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17 Things You Probably Didn't Know About Maker's Mark

One damp and cold morning last fall, we got to visit Rob Samuels at the Maker's Mark Distillery in Loretto, Kentucky. Obviously things warmed up quickly thanks to the delicious tastes of classic Maker's, Maker's 46, and Maker's White. Check out some pics of the distillery as well as some facts about the brand you may not know.


Photograph by David Toczko

 

1. T.W. Samuels bought the land for Maker's Mark Distillery in 1954 but did not sell the first bottle of the whisky until 1958 (Duh, it had to age first, y'all!).
 
2. However, the Samuels family was distilling whisky long before Maker's. T.W. Samuels' great-grandfather, also named T.W. Samuels, began making and selling whisky in 1844. Maker's Mark came about when T.W. Samuels IV decided to change the recipe and make a more drinkable, less average and more original whisky. Like a bawss.
 
3. The magical change had everything to do with the mash. T.W. decided to stop using regular rye and start using soft winter wheat. And this is why Maker's goes down much easier (and faster!) than other whiskies. 

4. After T.W. Samuels, Bill Samuels Jr. took over the distillery, and now his son Rob Samuels serves as president of the brand.


Photograph by David Toczko
 
5. Much of the design we know so well to be classic Maker's was actually designed by a woman. Margie Samuels, T.W. Samuels' wife, came up with the name Maker's Mark as well as the red wax seal on the bottle.

Photograph by David Toczko

5. The red shutters and brown paint that cover all the different buildings on the farm were also Margie's idea. 
 
 

Photograph by David Toczko

6. There is a Taste Panel at the distillery made up of employees from all departments. It's highly competitive and the team rotates to maintain the quality and taste. According to Rob Samuels, women have proven to be better whisky tasters.


Photograph by David Toczko

7. This is what sour mash looks like after it's almost done fermenting. It's fun to stick your hand in the sour mash and taste your hand.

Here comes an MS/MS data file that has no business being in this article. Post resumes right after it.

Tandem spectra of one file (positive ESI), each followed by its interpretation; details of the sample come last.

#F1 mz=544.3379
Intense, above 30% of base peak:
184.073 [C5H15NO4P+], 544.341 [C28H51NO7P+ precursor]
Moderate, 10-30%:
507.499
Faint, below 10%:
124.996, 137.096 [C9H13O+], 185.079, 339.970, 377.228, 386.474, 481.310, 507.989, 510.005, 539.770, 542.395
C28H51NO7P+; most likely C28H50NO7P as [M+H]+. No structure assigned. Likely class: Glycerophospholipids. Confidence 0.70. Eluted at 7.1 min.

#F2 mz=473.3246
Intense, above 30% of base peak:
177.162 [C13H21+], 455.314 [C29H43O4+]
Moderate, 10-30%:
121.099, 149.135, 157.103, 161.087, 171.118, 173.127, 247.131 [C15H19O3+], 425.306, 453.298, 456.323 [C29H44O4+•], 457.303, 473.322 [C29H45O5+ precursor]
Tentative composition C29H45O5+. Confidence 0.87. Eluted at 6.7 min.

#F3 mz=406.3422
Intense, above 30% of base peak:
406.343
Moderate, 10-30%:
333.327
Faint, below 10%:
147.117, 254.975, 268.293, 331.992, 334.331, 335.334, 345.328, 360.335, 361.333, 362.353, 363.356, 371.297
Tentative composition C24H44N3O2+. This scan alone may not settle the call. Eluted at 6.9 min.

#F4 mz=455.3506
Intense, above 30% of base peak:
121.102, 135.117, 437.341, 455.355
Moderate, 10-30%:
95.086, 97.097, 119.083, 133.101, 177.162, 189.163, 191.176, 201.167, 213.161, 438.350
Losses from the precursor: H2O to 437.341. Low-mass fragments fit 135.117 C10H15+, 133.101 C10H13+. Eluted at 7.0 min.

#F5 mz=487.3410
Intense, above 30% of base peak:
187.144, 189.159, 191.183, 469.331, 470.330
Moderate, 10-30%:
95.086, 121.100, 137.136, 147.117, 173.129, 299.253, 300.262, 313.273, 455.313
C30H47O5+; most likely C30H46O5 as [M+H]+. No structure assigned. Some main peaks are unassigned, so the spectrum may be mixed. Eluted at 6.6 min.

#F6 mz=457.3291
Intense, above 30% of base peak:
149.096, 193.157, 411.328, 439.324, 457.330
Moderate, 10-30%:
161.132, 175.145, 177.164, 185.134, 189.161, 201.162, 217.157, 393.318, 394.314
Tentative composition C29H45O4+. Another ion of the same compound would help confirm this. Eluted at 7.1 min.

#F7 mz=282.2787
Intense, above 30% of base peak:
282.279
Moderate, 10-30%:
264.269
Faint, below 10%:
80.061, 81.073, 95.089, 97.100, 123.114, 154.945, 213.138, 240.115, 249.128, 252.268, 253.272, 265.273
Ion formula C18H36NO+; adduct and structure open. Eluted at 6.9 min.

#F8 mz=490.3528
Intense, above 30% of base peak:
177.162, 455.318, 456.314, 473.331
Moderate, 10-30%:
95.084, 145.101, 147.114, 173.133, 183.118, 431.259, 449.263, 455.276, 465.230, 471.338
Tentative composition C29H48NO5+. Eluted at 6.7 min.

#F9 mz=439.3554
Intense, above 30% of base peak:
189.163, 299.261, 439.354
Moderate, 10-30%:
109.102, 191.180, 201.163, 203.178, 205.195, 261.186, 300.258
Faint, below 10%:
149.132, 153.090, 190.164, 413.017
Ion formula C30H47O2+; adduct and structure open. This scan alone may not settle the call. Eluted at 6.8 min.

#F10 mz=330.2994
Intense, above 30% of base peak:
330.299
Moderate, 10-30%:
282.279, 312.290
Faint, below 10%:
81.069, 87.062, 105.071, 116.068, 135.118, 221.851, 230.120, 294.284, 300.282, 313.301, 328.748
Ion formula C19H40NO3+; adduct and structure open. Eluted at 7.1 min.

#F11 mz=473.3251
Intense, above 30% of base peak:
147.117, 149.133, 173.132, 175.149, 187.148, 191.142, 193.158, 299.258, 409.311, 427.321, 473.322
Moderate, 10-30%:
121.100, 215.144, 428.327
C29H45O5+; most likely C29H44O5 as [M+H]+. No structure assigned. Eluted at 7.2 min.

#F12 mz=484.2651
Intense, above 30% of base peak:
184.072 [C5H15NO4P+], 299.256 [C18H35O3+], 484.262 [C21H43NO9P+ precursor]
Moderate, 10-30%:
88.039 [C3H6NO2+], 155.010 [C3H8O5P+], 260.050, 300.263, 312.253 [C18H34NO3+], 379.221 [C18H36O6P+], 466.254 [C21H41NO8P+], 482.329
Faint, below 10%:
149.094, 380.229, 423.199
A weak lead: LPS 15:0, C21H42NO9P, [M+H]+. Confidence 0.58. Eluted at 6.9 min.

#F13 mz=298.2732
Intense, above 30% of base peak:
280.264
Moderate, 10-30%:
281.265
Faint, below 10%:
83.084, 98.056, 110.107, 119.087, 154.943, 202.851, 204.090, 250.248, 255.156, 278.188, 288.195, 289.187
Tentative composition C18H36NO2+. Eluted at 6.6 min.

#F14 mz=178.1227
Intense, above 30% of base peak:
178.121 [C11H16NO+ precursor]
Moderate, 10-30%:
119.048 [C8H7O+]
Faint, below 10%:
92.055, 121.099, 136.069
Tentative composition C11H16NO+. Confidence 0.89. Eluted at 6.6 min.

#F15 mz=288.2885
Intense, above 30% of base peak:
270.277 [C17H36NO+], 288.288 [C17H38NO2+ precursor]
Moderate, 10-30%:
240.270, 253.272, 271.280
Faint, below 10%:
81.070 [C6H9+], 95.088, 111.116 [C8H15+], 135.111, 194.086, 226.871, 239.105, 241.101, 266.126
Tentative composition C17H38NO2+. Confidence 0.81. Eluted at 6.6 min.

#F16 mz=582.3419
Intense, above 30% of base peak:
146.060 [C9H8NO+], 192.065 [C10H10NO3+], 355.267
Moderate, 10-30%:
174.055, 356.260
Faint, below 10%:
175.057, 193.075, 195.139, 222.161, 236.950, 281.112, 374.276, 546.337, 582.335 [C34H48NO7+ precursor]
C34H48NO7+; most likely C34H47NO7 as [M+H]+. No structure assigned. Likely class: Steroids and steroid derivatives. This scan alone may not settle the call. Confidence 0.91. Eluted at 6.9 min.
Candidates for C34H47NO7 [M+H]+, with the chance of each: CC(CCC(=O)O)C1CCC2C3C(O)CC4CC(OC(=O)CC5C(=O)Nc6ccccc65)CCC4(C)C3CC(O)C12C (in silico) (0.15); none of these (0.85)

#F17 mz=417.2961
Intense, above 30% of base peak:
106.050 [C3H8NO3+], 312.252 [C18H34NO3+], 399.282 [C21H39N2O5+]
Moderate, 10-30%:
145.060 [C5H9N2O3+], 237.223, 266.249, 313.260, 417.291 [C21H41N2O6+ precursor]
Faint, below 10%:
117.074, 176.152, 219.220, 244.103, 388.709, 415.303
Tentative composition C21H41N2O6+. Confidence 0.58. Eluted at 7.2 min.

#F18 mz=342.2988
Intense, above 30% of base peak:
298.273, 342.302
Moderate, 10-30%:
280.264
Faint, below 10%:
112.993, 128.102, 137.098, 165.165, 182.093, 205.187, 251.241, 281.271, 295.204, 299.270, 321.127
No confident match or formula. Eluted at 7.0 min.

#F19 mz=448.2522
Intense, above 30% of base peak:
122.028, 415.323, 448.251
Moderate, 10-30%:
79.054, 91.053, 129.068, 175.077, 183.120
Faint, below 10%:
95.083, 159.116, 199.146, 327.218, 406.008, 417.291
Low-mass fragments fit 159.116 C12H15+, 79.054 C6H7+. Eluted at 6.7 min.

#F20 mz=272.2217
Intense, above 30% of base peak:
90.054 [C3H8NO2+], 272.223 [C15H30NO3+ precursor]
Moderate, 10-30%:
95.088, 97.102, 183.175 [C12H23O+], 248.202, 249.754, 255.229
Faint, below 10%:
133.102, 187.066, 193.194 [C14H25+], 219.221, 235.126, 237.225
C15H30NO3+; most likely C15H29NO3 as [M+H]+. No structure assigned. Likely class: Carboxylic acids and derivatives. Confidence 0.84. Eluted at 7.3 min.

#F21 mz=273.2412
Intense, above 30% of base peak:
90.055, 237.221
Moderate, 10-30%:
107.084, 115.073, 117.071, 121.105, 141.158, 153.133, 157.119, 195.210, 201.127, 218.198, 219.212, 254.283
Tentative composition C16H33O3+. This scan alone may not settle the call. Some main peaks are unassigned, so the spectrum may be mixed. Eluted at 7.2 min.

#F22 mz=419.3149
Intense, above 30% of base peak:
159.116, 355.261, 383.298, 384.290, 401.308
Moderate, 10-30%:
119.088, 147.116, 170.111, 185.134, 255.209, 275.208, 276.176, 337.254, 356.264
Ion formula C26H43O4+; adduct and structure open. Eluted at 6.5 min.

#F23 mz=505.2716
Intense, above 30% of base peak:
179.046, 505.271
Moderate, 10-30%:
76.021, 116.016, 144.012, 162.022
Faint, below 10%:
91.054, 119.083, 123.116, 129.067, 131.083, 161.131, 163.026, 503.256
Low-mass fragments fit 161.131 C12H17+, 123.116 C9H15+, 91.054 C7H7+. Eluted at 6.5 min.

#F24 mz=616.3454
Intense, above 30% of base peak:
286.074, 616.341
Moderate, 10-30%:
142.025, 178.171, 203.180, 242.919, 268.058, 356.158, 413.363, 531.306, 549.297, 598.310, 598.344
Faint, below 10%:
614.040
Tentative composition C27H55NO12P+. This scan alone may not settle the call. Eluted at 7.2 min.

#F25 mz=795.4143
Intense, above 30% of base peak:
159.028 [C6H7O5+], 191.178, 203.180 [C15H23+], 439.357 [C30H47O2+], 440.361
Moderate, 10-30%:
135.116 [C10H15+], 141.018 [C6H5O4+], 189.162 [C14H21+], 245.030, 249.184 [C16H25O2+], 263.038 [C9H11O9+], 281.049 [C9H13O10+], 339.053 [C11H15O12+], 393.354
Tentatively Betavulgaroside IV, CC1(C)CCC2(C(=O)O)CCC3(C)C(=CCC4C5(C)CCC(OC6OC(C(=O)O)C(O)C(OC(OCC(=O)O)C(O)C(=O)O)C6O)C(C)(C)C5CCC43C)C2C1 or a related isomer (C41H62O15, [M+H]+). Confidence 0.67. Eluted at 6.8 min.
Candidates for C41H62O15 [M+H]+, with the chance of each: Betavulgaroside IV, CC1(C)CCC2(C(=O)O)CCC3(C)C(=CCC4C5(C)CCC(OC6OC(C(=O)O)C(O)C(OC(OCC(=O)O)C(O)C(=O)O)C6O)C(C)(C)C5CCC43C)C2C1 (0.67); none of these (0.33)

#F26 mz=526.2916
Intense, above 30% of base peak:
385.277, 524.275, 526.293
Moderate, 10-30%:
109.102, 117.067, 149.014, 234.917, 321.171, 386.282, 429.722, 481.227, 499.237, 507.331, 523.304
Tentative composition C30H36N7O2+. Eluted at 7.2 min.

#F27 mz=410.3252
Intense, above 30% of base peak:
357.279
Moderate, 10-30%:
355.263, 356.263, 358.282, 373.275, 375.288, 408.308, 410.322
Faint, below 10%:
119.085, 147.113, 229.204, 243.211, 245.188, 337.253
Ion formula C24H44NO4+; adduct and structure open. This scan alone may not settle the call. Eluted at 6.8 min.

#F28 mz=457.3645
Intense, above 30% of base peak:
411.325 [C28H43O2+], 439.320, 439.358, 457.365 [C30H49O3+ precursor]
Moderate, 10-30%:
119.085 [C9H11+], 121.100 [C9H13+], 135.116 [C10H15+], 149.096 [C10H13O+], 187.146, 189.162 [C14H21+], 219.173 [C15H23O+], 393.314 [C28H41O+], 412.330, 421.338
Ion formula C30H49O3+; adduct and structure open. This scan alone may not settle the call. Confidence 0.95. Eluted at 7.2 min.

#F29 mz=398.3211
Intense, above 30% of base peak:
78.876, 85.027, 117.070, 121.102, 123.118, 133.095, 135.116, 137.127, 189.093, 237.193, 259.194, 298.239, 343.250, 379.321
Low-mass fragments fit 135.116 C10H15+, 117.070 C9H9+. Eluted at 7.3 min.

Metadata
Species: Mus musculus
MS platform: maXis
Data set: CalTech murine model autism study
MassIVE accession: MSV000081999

8. Though Maker's could run more efficiently with tons of high-tech machinery in order to pump out more product, they choose not to. They believe there's more quality in the whisky by doing it the old-fashioned way. There are several people on-site working with their hands all the time, making sure the place runs smoothly. 

Photograph by David Toczko

9. Several workers hand-dip the bottles by lifting them off a conveyor belt, dipping, and putting them back on to dry.

10. However, visitors of the distillery can pick up their own and dip it themselves in the gift shop.

11. Thousands of people come out to the distillery every day. There are a ton of whisky fans in Louisville and they greet Rob Samuels like he's Elvis. 


Photograph by David Toczko

12.  It's a drive through the bourbon trail and all the way to Loretto, Kentucky, about an hour and a half outside of Louisville. 

13. You can't get your drank on at the distillery. Small tastes only.


Photograph by David Toczko


14. Maker's uses "open cookers" instead of the usual pressure cookers. See above. 

15. As an adolescent, T.W. Samuels worked as a chauffeur for Colonel Sanders. 


Photograph by David Toczko

16. The "mark" has a lot of meaning: the star represents Star Hill Farms, where the distillery is, the "S" is for Samuels, the "IV" stands for T.W. Samuels' role as a fourth-generation whisky maker, and the breaks within the circle represent prohibition/the times the Samuels family did not sell whisky. 
 
17. Not only is whisky delicious when you drink it, but it's amazing in food as well. Check out some delicious recipes using Maker's Mark.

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